The EPA is currently analyzing data and considering three or four options, and will consult with its stakeholders, including Nevada's regulators, before it settles on a preferred option, he said.

"We're gathering information and studying what they've done in Nevada. To some extent, we're using the Nevada regulation as a model, but the Clean Air Act requires us to do things differently. The state has more flexibility," he said.

The EPA plans to propose a new regulation for mercury emissions in the air from gold mines within six to eight months, "maybe as early as October," the scientist said.

"It will apply to new and existing sources of emissions. It won't conflict with the Nevada regulations, but it will be different," he added.

New oversight for Alaska mines

Steve Borell, director of the Alaska Miners Association, said the EPA is currently working on about 50 new regulations for mining industry. "All of industry in the United States is under an attack of unbelievable proportions," he said.

As to a mercury emissions regulation, Borell said there is no question it will have an adverse impact on gold mining.

"They are seeking to create limits that cannot be met," he said. Borell also said he believes the overall objective of the EPA is to stop mining, altogether.

Alice Edwards, acting director of the Division of Air Quality at the Alaska Department of Environmental Conservation, said she was aware that the EPA is in the process of developing a national emission standard for hazardous air pollutants for gold mine ore processing facilities related to mercury emissions, but had no specifics on what is being considered.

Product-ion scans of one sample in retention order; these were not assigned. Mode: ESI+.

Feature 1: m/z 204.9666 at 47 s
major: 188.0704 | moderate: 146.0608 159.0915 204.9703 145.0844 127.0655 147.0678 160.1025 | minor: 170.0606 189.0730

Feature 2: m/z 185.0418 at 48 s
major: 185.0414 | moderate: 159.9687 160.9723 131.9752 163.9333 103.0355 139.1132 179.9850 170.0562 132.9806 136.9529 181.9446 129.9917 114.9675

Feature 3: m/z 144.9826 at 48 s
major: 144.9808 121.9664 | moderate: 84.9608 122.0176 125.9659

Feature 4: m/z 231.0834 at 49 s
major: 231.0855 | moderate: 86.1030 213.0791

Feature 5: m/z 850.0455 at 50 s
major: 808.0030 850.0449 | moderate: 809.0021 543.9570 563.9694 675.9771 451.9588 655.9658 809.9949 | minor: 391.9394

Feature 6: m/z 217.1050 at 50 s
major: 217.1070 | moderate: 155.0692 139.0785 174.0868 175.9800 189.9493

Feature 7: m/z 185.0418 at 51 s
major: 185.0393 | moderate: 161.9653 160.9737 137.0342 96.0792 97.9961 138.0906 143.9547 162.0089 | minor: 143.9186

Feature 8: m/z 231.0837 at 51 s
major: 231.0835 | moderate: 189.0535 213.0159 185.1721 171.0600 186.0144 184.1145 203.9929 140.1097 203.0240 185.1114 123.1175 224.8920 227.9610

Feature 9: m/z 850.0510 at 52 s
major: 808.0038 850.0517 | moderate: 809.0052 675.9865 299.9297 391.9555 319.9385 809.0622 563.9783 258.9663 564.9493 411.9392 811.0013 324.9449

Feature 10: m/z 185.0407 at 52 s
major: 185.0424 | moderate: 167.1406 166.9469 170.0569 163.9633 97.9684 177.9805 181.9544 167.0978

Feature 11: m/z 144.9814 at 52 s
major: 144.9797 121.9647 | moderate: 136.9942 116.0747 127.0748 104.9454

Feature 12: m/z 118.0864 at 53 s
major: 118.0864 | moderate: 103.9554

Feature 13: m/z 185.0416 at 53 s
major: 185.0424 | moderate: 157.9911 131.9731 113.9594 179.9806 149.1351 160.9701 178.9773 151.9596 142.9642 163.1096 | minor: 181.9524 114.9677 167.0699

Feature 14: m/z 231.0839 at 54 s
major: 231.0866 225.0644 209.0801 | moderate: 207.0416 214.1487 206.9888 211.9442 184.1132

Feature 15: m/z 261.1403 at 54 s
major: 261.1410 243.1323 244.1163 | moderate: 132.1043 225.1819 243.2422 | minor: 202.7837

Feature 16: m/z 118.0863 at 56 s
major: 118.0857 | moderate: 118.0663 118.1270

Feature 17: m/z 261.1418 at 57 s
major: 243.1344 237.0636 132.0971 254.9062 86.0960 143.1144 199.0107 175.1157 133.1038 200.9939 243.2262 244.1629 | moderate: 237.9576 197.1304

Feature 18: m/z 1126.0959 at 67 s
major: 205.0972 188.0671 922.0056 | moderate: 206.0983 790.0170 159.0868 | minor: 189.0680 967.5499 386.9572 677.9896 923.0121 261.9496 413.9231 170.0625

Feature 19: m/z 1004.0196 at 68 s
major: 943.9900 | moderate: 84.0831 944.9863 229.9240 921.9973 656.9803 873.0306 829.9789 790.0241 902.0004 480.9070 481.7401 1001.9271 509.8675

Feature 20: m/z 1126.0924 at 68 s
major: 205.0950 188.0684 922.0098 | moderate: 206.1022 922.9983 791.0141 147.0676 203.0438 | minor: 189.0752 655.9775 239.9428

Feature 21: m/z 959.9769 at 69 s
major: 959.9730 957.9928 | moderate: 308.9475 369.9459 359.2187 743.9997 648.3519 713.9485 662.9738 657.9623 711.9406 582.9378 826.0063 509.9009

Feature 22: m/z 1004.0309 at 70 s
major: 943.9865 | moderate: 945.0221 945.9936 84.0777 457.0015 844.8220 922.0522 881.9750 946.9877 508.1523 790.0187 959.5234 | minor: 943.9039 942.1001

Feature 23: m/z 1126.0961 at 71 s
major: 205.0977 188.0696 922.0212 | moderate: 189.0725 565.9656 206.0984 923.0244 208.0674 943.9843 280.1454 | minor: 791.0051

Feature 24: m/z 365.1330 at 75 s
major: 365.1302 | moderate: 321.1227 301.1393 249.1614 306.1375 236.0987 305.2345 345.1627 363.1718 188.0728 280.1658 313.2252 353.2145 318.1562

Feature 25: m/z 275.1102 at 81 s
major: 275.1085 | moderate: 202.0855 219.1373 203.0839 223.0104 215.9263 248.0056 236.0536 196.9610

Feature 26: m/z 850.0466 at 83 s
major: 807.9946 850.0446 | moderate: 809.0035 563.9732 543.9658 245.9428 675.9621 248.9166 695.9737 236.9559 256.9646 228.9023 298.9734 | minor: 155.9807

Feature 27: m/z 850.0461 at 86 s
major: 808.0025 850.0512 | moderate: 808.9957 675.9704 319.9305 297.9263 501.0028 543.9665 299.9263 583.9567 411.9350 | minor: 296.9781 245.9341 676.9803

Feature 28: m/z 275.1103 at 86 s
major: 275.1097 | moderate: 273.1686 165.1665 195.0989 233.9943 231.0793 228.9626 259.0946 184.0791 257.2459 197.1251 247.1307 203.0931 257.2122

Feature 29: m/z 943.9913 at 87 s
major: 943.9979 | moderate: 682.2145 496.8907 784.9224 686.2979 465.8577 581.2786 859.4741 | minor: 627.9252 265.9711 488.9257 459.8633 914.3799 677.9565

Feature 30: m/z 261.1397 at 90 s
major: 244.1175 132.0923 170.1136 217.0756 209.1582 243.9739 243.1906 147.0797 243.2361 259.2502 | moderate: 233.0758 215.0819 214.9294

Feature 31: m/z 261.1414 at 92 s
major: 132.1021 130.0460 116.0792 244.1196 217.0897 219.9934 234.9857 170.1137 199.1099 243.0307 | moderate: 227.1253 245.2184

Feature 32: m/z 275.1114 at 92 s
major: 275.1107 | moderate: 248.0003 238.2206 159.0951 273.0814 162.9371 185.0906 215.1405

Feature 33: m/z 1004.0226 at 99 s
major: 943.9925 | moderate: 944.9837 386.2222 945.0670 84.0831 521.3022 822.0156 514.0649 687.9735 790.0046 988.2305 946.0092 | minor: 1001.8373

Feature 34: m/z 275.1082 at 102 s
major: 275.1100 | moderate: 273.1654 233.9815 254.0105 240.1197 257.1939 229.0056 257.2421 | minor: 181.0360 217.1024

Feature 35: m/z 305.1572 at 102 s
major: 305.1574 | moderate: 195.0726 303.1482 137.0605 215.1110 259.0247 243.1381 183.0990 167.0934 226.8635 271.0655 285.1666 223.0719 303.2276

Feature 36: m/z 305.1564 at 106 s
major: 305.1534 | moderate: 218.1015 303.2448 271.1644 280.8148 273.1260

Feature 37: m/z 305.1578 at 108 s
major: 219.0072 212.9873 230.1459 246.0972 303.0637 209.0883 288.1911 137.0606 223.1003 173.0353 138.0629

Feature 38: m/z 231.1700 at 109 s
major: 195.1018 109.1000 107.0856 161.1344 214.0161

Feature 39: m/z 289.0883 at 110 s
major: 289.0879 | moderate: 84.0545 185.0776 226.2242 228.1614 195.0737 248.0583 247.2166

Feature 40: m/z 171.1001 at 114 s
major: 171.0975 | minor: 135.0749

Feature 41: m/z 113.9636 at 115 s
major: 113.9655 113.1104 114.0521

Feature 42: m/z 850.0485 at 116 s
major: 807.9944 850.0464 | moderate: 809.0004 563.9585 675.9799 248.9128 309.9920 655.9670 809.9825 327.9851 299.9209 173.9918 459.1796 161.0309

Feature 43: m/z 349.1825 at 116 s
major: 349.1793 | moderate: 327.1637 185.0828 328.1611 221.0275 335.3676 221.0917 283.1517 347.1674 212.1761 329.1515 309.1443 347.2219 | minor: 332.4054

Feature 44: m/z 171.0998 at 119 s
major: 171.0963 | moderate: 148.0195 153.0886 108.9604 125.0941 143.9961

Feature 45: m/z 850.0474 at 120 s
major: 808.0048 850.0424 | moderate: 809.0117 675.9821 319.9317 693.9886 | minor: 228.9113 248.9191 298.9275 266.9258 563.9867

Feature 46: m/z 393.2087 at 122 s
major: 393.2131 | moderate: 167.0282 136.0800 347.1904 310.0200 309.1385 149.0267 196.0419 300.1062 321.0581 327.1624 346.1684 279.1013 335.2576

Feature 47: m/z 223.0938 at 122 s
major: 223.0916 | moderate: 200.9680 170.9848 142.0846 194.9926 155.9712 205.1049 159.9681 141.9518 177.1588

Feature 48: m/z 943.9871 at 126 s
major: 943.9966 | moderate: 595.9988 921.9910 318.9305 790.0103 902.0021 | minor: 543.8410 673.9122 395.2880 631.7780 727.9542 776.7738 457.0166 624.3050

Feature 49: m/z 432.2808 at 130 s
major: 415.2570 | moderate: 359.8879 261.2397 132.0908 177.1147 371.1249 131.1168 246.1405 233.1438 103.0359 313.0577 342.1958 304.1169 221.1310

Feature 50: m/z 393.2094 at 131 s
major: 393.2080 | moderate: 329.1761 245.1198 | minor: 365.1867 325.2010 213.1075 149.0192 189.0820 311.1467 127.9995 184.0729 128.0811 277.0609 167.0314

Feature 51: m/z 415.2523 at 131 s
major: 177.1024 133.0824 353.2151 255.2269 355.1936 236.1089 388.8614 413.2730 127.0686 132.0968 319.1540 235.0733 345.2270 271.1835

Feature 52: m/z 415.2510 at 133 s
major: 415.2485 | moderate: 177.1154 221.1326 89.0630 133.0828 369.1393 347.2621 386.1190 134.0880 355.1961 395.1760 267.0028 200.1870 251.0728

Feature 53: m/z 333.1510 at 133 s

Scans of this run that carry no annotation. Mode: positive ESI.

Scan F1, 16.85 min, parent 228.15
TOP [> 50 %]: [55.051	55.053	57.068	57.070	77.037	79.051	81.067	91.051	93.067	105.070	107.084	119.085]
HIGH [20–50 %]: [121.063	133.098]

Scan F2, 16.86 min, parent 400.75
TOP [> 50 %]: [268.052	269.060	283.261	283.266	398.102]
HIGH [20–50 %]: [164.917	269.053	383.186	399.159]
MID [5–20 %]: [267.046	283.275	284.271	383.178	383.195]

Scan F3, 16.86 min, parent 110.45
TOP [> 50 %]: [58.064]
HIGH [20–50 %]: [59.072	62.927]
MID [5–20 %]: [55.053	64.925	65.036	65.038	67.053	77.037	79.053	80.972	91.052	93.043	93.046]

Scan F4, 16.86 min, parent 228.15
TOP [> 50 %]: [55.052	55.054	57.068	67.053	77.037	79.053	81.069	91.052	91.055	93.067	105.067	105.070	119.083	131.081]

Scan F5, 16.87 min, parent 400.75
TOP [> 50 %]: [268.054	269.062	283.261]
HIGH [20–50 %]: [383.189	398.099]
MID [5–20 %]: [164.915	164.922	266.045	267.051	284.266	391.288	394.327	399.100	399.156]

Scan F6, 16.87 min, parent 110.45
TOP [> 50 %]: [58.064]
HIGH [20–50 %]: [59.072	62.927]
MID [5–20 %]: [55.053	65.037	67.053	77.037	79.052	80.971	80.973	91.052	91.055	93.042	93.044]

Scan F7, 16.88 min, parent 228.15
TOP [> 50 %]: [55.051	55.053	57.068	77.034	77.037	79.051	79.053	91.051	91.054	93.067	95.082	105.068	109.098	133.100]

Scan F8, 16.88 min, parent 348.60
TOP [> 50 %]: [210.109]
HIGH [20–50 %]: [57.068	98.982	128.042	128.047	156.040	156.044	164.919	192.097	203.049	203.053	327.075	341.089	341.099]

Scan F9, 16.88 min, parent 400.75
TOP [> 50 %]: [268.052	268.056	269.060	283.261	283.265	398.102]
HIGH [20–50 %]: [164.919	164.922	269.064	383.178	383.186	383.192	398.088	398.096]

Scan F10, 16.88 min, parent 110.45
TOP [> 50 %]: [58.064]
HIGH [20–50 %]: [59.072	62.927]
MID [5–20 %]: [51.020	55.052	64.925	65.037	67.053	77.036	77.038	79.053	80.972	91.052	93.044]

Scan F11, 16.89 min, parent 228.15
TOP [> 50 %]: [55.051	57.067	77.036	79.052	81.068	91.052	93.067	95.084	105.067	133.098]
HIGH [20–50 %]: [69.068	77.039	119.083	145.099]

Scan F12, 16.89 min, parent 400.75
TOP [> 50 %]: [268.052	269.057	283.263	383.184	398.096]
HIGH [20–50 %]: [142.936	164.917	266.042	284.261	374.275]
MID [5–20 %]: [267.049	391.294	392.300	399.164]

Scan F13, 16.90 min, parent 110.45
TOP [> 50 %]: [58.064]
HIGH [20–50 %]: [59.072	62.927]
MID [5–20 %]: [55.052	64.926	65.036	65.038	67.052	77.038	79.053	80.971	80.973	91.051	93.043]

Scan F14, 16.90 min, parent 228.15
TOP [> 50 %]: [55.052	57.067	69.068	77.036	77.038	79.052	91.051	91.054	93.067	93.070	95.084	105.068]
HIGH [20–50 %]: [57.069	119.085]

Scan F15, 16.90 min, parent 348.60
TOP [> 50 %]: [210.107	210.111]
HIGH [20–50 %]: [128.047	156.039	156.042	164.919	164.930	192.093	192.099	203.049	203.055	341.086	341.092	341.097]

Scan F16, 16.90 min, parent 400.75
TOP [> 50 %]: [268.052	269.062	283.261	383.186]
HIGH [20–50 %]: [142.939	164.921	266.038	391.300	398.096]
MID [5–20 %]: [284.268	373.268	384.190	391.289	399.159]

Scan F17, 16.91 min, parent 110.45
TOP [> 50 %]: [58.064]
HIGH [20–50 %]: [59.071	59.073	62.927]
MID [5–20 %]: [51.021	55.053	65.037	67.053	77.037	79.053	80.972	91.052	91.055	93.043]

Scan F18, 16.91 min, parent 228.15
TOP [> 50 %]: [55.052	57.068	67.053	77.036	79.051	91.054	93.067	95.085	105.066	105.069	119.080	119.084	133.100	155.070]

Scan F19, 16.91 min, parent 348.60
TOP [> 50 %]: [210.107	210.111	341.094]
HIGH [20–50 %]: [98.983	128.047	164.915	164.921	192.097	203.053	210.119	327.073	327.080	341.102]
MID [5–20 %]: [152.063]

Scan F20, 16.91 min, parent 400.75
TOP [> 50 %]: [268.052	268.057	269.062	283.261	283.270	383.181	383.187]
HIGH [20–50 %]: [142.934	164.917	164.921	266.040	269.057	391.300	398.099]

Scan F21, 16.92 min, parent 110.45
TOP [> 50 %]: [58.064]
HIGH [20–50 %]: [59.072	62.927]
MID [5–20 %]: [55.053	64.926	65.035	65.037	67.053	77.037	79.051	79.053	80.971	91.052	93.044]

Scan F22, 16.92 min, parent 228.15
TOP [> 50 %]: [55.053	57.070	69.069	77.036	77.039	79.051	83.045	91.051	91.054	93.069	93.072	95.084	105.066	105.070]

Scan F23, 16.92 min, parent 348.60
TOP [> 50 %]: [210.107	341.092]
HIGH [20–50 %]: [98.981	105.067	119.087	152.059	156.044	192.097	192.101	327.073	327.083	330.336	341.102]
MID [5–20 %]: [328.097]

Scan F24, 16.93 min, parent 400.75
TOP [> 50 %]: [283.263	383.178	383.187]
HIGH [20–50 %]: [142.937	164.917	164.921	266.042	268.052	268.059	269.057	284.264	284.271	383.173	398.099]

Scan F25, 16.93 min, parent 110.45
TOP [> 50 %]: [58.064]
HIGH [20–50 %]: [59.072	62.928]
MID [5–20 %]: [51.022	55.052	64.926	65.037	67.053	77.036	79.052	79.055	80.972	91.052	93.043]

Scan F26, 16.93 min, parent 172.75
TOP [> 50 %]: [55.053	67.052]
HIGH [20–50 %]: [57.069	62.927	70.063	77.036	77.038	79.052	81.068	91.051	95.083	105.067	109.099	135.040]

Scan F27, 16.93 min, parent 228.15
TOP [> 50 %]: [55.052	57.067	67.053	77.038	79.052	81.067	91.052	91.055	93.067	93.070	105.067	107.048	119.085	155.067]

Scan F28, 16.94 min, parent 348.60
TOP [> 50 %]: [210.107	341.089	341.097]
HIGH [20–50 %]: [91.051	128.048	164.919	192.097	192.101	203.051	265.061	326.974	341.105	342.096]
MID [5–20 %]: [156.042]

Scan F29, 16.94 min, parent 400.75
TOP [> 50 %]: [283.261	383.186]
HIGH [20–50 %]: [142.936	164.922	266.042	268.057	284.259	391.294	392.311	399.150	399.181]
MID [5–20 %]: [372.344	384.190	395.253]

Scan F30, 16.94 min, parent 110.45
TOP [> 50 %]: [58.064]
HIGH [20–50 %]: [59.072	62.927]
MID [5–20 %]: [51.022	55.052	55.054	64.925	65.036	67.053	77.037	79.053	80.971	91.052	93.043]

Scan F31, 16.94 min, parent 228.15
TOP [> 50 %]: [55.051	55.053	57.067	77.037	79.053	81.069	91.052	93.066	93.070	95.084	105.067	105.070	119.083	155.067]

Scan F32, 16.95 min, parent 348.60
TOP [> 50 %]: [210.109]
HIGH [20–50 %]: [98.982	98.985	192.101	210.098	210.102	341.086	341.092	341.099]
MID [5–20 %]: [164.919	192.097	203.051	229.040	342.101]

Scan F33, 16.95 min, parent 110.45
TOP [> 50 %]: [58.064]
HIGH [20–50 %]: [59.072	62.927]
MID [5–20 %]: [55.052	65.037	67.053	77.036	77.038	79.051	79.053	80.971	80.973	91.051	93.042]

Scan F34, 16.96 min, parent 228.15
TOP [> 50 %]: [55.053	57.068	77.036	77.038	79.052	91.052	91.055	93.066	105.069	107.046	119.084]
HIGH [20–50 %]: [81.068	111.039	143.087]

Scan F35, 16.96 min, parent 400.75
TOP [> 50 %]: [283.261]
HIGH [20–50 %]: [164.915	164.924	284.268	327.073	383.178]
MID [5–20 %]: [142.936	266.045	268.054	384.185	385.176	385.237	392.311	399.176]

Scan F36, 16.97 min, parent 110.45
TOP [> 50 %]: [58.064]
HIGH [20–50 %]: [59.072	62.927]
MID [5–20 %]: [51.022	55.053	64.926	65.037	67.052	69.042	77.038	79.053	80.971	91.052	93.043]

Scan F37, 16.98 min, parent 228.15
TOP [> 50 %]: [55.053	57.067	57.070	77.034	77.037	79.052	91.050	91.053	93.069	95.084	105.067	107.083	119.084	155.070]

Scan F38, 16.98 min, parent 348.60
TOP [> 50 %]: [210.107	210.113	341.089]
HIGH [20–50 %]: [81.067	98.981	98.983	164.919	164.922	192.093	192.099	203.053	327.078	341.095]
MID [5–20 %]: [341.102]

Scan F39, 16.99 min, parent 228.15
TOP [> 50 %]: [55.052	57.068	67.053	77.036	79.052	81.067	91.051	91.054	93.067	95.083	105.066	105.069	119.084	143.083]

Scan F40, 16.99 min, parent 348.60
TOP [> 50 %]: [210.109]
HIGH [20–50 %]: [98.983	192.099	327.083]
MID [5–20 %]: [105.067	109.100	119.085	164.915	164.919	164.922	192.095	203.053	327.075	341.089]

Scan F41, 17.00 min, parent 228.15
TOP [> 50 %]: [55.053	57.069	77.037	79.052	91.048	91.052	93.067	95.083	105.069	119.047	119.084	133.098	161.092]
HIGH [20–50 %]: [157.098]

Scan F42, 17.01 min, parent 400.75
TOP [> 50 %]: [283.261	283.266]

"Alaska DEC does not have a similar regulation in place, so this would be a new requirement for the gold mining industry in Alaska," Edwards said.

Miner worked with regulators

In Nevada Queenstake voluntarily stopped mining and processing ore at Jerritt Canyon in August before the state environmental protection agency's order was satisfied.

The facility remained shut down while the new emission control systems were designed.

Staff from Queenstake and the NDEP worked together to resolve several air emission issues related to the roasting operation. The ductwork will be used in the installation of a calomel-based mercury control system to ensure that the company minimizes the amount of oxidized, or reactive, mercury released to the air.

Yukon-Nevada, which is also developing the Ketza River gold project in southern Yukon Territory, said Queenstake has successfully complied with other regulatory requirements for operation of the mine. While the Jerritt Canyon roasters are off-line to complete the required work, processing of ore already roasted and recovery of gold will continue, the company added.

Queenstake July 17 reported completion of the installation of the emissions control equipment and said it targeted July 20 as the date it would be ready to resume operations at Jerritt Canyon. Startup of the mill will require the finalization of a consent decree which the company said it was negotiating with the Nevada Department of Environmental Protection.